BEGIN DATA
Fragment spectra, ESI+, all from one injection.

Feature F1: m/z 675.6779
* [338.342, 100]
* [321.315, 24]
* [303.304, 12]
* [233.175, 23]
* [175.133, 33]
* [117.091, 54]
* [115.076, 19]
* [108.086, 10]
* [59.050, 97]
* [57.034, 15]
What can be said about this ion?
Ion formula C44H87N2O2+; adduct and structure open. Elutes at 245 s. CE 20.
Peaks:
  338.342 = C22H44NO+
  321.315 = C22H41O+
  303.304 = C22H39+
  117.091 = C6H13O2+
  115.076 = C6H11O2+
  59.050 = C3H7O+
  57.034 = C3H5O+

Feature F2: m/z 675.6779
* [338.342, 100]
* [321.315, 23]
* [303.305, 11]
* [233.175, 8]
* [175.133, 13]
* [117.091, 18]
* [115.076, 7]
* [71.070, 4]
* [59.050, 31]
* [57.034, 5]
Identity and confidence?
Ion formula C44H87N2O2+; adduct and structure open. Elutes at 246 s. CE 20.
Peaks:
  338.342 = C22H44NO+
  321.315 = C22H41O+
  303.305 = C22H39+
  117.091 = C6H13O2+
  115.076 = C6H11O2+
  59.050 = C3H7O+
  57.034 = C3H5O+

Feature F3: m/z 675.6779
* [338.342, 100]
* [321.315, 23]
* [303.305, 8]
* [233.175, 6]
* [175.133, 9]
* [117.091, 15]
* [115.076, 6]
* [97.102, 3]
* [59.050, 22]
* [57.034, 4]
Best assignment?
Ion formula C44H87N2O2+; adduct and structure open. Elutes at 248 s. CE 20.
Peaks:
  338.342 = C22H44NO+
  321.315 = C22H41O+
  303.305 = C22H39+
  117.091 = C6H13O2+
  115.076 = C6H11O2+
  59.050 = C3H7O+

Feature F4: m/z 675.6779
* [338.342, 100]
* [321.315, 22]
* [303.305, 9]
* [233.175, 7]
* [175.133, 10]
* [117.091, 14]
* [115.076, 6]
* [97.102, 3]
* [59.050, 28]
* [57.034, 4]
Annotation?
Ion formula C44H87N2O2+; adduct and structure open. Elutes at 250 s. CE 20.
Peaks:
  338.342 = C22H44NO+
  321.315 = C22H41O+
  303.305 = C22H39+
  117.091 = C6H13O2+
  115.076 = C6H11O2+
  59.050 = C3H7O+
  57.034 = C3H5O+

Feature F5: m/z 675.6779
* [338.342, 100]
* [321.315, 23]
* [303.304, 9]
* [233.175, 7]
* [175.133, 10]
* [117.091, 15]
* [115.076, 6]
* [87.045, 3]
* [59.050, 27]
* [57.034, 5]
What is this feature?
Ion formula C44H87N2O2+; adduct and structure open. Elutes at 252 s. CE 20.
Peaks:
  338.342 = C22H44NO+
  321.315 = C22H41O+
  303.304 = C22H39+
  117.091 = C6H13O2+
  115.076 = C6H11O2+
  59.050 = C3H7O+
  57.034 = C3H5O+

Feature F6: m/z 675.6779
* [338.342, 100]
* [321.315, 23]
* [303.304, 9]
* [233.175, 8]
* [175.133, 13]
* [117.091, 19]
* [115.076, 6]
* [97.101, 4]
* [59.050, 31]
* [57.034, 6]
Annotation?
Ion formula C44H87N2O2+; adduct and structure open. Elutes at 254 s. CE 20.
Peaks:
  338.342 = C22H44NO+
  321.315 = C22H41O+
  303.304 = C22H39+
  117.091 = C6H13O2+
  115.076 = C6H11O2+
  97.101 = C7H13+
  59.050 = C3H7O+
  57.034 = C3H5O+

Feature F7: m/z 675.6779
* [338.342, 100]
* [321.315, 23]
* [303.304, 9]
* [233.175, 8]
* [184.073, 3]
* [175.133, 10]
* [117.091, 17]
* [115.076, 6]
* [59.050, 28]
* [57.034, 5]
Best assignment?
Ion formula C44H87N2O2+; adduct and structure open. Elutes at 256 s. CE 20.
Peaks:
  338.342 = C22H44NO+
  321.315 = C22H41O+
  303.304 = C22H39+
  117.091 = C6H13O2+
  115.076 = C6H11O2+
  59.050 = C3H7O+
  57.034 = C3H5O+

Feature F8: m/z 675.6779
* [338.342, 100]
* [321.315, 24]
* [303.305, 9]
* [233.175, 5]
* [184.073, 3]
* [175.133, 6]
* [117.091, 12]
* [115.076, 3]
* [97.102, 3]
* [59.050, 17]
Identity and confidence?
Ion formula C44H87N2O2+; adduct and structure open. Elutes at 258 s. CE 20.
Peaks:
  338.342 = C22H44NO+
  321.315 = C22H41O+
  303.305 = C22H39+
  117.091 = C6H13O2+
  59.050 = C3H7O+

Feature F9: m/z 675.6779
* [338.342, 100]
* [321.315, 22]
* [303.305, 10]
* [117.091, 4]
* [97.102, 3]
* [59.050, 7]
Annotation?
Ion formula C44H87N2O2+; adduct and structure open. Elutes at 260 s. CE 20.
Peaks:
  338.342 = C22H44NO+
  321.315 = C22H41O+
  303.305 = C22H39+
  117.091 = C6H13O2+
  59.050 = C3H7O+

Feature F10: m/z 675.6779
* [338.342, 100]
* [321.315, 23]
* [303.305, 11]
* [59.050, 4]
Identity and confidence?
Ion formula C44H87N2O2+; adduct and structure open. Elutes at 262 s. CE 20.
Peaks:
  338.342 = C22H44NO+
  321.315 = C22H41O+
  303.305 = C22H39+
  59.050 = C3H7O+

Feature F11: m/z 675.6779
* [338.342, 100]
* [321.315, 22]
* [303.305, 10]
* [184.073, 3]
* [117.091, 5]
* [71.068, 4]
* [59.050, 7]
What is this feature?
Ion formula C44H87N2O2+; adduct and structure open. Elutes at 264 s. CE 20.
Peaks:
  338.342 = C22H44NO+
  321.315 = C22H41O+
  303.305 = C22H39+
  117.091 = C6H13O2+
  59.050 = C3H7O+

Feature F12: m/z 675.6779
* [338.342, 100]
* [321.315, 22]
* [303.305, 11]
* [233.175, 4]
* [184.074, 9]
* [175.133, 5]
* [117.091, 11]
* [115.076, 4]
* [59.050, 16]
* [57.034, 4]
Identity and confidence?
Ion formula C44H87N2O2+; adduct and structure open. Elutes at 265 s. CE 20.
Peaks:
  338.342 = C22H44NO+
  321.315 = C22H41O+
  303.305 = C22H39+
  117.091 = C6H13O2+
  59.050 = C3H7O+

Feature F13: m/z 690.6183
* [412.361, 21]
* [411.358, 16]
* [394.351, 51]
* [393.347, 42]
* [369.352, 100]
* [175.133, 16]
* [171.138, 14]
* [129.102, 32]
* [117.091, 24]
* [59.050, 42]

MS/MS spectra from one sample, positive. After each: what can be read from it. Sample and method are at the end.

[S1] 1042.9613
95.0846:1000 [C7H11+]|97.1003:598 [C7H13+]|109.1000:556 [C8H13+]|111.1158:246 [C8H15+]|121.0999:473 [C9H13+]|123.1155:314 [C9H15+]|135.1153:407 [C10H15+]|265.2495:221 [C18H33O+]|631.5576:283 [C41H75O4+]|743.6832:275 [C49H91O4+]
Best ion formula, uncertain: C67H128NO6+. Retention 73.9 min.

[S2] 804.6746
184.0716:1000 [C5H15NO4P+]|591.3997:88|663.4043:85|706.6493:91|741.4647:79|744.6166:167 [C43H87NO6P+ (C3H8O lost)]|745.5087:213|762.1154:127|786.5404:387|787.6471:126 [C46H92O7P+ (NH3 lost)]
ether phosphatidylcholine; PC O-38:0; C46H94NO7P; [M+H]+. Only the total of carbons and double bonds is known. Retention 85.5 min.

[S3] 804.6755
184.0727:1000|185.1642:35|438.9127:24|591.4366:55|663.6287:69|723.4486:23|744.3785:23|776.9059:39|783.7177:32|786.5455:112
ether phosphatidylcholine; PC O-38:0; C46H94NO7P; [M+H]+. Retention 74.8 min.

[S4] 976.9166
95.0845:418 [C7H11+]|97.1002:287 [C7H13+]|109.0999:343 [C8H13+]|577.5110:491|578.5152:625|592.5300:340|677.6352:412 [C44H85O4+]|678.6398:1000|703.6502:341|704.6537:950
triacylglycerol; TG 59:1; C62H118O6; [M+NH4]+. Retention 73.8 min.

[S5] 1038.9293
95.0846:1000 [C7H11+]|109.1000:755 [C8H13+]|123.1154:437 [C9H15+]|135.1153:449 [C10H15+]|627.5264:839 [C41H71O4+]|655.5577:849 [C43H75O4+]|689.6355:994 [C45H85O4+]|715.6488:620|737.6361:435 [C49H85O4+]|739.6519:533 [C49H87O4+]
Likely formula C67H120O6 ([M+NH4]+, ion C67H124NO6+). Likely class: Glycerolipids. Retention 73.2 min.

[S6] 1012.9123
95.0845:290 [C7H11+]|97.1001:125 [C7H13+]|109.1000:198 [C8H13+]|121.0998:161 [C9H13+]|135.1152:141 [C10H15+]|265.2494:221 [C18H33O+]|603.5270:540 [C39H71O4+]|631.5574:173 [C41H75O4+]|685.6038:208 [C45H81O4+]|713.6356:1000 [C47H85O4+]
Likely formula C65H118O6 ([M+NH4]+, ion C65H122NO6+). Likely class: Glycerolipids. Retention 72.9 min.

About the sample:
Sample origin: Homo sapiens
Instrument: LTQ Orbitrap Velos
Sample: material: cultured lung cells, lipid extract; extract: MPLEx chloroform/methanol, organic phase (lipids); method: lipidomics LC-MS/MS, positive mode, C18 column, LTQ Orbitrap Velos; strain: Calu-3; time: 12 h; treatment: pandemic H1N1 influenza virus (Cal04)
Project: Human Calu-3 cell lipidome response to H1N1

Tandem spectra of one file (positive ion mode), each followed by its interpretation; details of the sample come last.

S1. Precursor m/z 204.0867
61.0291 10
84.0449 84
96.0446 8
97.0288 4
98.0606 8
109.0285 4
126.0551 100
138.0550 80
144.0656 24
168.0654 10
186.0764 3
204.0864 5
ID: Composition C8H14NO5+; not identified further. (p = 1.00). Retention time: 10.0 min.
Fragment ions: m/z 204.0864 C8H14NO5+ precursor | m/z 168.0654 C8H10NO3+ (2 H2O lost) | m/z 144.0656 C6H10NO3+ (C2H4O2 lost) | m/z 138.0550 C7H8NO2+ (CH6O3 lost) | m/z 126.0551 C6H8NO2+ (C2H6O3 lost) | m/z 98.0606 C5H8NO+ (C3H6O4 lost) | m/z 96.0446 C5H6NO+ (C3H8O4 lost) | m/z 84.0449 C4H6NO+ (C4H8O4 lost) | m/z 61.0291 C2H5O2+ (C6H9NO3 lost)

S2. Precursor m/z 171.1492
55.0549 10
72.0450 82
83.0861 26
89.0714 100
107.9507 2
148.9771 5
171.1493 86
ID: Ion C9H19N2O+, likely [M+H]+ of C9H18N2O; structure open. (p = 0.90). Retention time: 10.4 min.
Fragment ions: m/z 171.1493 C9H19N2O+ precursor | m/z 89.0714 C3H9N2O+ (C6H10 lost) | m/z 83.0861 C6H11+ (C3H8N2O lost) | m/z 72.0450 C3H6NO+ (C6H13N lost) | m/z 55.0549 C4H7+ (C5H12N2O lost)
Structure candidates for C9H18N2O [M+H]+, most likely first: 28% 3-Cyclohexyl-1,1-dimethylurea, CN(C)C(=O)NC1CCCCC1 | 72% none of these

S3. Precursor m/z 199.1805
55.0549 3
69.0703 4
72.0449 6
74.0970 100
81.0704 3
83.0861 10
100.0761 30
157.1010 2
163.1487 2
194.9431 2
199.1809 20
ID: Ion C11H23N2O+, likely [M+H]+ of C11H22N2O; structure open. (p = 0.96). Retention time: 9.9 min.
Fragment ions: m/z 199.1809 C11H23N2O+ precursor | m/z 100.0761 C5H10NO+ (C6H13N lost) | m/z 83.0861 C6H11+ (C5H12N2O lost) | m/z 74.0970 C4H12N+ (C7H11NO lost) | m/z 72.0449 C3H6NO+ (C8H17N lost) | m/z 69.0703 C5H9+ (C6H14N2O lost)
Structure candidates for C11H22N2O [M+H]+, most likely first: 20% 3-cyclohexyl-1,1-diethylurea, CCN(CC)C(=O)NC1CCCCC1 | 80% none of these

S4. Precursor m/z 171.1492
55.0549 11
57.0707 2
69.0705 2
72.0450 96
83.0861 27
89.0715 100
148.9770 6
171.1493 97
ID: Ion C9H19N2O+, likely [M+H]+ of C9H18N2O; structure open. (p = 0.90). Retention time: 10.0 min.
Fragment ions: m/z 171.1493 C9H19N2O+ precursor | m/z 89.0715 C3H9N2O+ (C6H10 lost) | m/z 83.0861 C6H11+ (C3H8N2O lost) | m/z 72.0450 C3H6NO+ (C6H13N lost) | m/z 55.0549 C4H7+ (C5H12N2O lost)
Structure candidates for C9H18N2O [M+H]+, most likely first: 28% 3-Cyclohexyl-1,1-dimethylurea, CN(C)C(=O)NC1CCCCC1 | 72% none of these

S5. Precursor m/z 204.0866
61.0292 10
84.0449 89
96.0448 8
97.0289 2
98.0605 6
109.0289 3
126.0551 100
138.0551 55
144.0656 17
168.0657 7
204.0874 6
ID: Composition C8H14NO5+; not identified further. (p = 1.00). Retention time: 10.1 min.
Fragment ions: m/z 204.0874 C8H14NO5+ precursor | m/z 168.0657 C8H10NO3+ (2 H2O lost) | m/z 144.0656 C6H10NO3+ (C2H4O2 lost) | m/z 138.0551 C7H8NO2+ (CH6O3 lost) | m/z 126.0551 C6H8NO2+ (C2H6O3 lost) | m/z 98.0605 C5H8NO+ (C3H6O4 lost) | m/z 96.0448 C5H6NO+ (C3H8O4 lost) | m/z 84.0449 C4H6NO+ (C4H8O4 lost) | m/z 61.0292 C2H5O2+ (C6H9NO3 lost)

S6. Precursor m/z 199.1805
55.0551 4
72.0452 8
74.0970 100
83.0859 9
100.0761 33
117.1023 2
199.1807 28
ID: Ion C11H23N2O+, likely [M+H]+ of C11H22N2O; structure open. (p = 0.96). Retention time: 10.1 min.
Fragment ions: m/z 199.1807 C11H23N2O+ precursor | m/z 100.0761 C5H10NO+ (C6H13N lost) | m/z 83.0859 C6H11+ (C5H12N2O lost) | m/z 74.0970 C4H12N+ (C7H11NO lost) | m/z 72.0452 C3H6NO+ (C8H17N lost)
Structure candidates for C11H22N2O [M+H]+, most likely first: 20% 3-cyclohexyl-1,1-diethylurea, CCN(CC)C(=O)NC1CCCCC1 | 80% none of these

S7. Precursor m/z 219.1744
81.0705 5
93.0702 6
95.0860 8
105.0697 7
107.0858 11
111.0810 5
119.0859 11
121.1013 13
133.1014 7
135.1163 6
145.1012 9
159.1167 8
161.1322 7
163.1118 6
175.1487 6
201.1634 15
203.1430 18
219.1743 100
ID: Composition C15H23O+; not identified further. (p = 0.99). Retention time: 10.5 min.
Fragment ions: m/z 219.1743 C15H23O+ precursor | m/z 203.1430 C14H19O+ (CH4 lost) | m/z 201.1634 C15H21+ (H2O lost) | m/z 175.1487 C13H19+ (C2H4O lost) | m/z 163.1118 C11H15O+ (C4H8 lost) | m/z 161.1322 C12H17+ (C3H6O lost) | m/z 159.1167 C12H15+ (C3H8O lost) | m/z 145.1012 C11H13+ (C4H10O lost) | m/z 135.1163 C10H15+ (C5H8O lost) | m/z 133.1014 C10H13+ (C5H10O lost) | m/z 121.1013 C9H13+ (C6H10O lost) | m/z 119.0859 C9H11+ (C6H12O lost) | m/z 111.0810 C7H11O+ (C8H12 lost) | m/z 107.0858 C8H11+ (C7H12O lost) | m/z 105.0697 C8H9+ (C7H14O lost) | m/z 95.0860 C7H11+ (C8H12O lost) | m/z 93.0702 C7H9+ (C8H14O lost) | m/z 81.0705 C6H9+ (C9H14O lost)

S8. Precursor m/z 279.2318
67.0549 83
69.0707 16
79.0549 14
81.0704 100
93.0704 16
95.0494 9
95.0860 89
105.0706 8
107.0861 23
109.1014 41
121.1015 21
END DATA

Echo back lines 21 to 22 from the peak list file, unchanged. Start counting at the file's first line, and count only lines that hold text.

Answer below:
  59.050 = C3H7O+
  57.034 = C3H5O+